Gallery 2 - Headland
Lifeboat Day 2006
Lifeboat Day 2007
Lifeboat Day 2008
Lifeboat Day 2009
Lifeboat Day 2010
Lifeboat Day 2011
Lifeboat Day 2012
All photographs on these
pages are the property of Brian Tuohey unless otherwise stated.
This page is in a slightly older format and the photos will open in a new window. I will be updating the page in due course.
The Lifeboat Station
Moelfre's lifeboat tradition goes back to the 1800s and there are many records of heroic bravery. The most notable name in Moelfre's lifeboat history is Dick Evans who is commemorated in the bronze statue that stands outside the Seawatch Centre, but there are many examples of the bravery of those who have risked their lives serving on lifeboats at Moelfre.
Moelfre's current fleet is the Robert and Violet, a Tyne class boat (47-013) and the Kingsand, a D class inshore boat (D-532). The Robert and Violet is planned for replacement soon by a larger Tamar class boat, as are all of the RNLI's Tyne class boats over the next few years. This will require a new boathouse, so the current building is to be demolished and replaced by a new larger boathouse on the same site. This will be the 4th boathouse since the founding of a lifeboat service at Moelfre.
The exact date of the origin of Moelfre's lifeboat heritage is disputed. It is popularly quoted as being 1830, but the most authoritative account I have seen is from a book written by Jeff Morris, "The Story of the Moelfre Lifeboats", on sale at the Lifeboat Station. He indicates that the Moelfre station was the last of 6 established by the Anglesey Lifesaving Association. It was founded in 1846 and a stone boathouse was built in 1848. The RNLI took over responsibility for all 6 of the ALA stations in 1855. I have no other information on the 1848 boathouse, but it was replaced in 1875 by another stone structure at Porth Neigwl or Nigwl. This is the building now popularly referred to as the "Old Lifeboat House". The current building, soon to be replaced, was built in 1909-10 and has been modified and extended several times since. Significant dates include 1928 when it was adapted for Moelfre's first motor powered lifeboat, 1986-87 when it was modified to accommodate a Tyne class boat and 1993 when the extension for the inshore boat was built. Will the current boathouse see its centenary, or will it be replaced before then?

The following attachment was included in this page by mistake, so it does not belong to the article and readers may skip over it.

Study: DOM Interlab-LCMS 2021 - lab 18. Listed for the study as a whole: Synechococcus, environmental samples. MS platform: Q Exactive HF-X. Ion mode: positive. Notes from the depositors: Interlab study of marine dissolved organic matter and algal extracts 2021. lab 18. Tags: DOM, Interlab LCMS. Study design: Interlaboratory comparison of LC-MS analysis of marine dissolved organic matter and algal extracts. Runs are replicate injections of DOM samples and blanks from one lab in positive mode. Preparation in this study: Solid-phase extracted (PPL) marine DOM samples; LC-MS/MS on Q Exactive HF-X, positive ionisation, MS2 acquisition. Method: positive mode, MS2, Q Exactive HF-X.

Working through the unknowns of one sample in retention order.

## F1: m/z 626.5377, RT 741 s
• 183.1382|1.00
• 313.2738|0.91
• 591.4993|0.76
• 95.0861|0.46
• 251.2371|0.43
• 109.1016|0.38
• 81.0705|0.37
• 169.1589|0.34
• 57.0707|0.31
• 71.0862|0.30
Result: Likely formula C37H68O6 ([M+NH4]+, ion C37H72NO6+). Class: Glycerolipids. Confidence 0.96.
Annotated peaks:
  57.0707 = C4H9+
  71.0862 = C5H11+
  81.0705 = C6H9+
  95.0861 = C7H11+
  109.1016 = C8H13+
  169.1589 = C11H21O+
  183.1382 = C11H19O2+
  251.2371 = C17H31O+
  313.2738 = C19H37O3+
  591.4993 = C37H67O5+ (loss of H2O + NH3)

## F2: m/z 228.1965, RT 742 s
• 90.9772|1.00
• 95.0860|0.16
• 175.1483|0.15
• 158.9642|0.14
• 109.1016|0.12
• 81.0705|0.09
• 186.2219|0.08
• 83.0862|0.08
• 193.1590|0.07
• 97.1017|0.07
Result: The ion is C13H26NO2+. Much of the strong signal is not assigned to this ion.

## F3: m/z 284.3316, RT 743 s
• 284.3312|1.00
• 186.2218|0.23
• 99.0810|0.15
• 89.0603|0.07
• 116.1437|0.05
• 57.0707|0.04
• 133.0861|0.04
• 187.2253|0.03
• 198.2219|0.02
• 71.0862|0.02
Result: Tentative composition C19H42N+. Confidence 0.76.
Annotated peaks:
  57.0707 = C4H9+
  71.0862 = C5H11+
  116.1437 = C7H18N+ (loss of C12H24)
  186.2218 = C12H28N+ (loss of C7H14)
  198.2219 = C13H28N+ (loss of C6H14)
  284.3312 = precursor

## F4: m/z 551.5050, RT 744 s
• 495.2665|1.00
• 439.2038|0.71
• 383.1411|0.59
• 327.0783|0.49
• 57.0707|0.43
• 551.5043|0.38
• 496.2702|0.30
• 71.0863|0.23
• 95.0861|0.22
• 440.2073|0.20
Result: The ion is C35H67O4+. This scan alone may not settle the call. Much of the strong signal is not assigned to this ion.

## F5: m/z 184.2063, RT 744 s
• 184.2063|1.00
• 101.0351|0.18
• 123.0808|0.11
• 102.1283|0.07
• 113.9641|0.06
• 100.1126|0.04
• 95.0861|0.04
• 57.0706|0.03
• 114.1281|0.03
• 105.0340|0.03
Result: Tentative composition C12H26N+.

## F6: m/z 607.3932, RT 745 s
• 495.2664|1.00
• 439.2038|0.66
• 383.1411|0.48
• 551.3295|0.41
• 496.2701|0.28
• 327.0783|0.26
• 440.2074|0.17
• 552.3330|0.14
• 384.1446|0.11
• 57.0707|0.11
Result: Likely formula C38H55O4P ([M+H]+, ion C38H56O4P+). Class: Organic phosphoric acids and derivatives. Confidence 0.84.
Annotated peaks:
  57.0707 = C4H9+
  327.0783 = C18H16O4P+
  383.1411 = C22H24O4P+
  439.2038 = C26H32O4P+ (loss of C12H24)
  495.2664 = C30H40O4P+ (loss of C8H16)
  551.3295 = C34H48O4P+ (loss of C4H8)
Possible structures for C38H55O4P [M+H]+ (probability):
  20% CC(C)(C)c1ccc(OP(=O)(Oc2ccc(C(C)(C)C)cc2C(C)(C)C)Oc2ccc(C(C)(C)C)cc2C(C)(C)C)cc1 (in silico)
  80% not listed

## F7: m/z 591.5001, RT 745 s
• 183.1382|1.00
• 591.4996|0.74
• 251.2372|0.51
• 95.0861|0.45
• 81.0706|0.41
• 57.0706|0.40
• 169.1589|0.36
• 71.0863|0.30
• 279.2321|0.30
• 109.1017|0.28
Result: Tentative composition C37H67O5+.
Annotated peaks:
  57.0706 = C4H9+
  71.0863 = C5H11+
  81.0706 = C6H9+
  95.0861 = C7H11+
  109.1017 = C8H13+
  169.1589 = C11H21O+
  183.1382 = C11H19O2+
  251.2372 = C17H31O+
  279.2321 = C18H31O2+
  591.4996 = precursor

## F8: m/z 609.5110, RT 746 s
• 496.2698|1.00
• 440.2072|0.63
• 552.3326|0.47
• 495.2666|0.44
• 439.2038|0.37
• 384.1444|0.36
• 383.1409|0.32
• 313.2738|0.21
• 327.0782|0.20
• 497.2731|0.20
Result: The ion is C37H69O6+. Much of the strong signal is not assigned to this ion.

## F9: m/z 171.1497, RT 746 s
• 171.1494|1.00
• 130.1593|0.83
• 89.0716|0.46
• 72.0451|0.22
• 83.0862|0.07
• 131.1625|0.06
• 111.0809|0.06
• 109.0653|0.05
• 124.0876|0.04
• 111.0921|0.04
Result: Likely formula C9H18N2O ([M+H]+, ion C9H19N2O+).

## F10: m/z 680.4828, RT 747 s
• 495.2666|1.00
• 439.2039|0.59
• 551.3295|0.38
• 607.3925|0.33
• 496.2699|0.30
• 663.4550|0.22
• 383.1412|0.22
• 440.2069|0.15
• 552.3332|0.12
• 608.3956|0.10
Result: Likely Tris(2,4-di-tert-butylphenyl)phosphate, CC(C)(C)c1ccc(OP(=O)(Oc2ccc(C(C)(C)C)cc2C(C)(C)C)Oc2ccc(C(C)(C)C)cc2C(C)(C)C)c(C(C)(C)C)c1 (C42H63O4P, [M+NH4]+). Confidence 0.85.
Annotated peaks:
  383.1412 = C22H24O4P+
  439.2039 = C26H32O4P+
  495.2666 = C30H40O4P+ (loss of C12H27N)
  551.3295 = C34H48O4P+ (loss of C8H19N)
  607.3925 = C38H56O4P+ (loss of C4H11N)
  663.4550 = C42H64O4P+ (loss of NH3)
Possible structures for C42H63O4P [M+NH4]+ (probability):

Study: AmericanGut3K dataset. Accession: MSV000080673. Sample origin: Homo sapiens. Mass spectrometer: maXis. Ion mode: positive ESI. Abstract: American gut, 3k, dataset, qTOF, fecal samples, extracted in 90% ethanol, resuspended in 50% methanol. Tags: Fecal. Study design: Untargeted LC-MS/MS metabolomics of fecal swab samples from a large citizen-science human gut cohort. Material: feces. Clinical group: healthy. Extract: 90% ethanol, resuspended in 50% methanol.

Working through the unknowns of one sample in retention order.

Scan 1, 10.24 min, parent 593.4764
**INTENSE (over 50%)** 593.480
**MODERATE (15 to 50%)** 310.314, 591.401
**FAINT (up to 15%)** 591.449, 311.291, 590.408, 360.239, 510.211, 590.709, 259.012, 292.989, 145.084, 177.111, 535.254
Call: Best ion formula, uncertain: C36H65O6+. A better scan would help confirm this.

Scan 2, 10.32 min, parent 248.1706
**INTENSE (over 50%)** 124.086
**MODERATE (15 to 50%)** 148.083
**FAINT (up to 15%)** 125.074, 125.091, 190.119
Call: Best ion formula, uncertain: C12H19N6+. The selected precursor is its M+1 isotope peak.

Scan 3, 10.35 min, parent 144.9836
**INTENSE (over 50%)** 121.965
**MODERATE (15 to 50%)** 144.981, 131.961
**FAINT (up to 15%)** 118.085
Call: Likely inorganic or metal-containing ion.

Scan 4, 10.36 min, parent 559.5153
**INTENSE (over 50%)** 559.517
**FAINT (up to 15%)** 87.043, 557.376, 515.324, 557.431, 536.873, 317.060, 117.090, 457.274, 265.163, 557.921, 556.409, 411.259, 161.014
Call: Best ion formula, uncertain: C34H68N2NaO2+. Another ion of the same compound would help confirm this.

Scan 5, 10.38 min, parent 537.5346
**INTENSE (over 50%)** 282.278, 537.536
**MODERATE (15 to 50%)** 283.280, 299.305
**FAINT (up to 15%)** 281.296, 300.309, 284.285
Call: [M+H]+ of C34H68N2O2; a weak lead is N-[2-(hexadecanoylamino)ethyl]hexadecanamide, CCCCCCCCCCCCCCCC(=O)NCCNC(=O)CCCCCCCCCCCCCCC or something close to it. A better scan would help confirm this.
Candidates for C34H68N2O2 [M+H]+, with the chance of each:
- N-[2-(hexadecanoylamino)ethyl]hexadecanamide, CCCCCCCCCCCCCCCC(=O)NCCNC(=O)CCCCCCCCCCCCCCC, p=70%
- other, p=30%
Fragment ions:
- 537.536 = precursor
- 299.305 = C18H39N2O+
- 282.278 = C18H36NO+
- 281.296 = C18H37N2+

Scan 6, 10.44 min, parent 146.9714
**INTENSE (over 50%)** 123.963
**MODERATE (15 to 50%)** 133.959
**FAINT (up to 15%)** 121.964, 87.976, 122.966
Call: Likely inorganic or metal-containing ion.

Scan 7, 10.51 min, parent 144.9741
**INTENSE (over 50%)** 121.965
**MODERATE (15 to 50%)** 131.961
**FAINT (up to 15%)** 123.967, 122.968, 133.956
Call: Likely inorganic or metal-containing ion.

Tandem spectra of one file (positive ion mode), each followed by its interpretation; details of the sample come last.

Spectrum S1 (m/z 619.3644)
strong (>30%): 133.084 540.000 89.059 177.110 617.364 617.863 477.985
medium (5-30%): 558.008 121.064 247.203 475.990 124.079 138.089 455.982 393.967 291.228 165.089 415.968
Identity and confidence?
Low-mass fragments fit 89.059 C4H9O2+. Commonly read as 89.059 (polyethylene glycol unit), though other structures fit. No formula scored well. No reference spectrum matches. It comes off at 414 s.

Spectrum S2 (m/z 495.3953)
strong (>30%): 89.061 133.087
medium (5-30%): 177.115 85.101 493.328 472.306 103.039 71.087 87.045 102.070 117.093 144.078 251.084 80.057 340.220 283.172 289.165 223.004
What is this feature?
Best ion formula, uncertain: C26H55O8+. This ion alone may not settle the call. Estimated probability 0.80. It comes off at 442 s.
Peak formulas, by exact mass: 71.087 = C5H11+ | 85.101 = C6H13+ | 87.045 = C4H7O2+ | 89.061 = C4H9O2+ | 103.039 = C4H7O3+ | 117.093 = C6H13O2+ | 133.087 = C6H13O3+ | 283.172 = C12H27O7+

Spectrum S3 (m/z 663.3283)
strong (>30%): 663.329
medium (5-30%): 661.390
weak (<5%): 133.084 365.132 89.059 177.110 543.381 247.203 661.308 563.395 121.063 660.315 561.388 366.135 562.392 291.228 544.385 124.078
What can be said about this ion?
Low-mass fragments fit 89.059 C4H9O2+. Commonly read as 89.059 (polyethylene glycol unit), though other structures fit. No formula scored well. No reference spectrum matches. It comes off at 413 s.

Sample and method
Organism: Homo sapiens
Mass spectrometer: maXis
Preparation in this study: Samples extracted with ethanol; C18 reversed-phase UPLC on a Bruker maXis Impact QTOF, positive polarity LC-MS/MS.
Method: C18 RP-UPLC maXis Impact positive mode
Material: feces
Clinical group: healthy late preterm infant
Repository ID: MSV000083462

My early memories of the lifeboat at Moelfre date back to the 1960s and 70s when we used to stay with my grandparents who lived in the village. As young children, if we heard the maroon that indicated that the lifeboat had been called out (a single maroon for the inshore boat, two for the main lifeboat), we would hurry through the village and along the cliff path to see the boat being launched down the slipway, always spectacular as it hit the water. Whilst maroons are being phased out and pagers are already the main means of emergency communication, the maroons are still in use at Moelfre and I heard them twice during our stay in the village in August 2007.
The Old Coastguard Lookout
The Hindlea and Headland
MV Hindlea ran aground and was wrecked in atrocious conditions in October
1959. Thanks to the heroic efforts of the Moelfre Lifeboat, there
was no loss of life and all the crew were rescued. Coxswain Dic Evans was
later awarded the first of his two RNLI gold medals for this rescue. A
memorial commemorating the bravery of the lifeboat crew has been placed on the
headland and remains of the wreckage can still be seen below at low tide.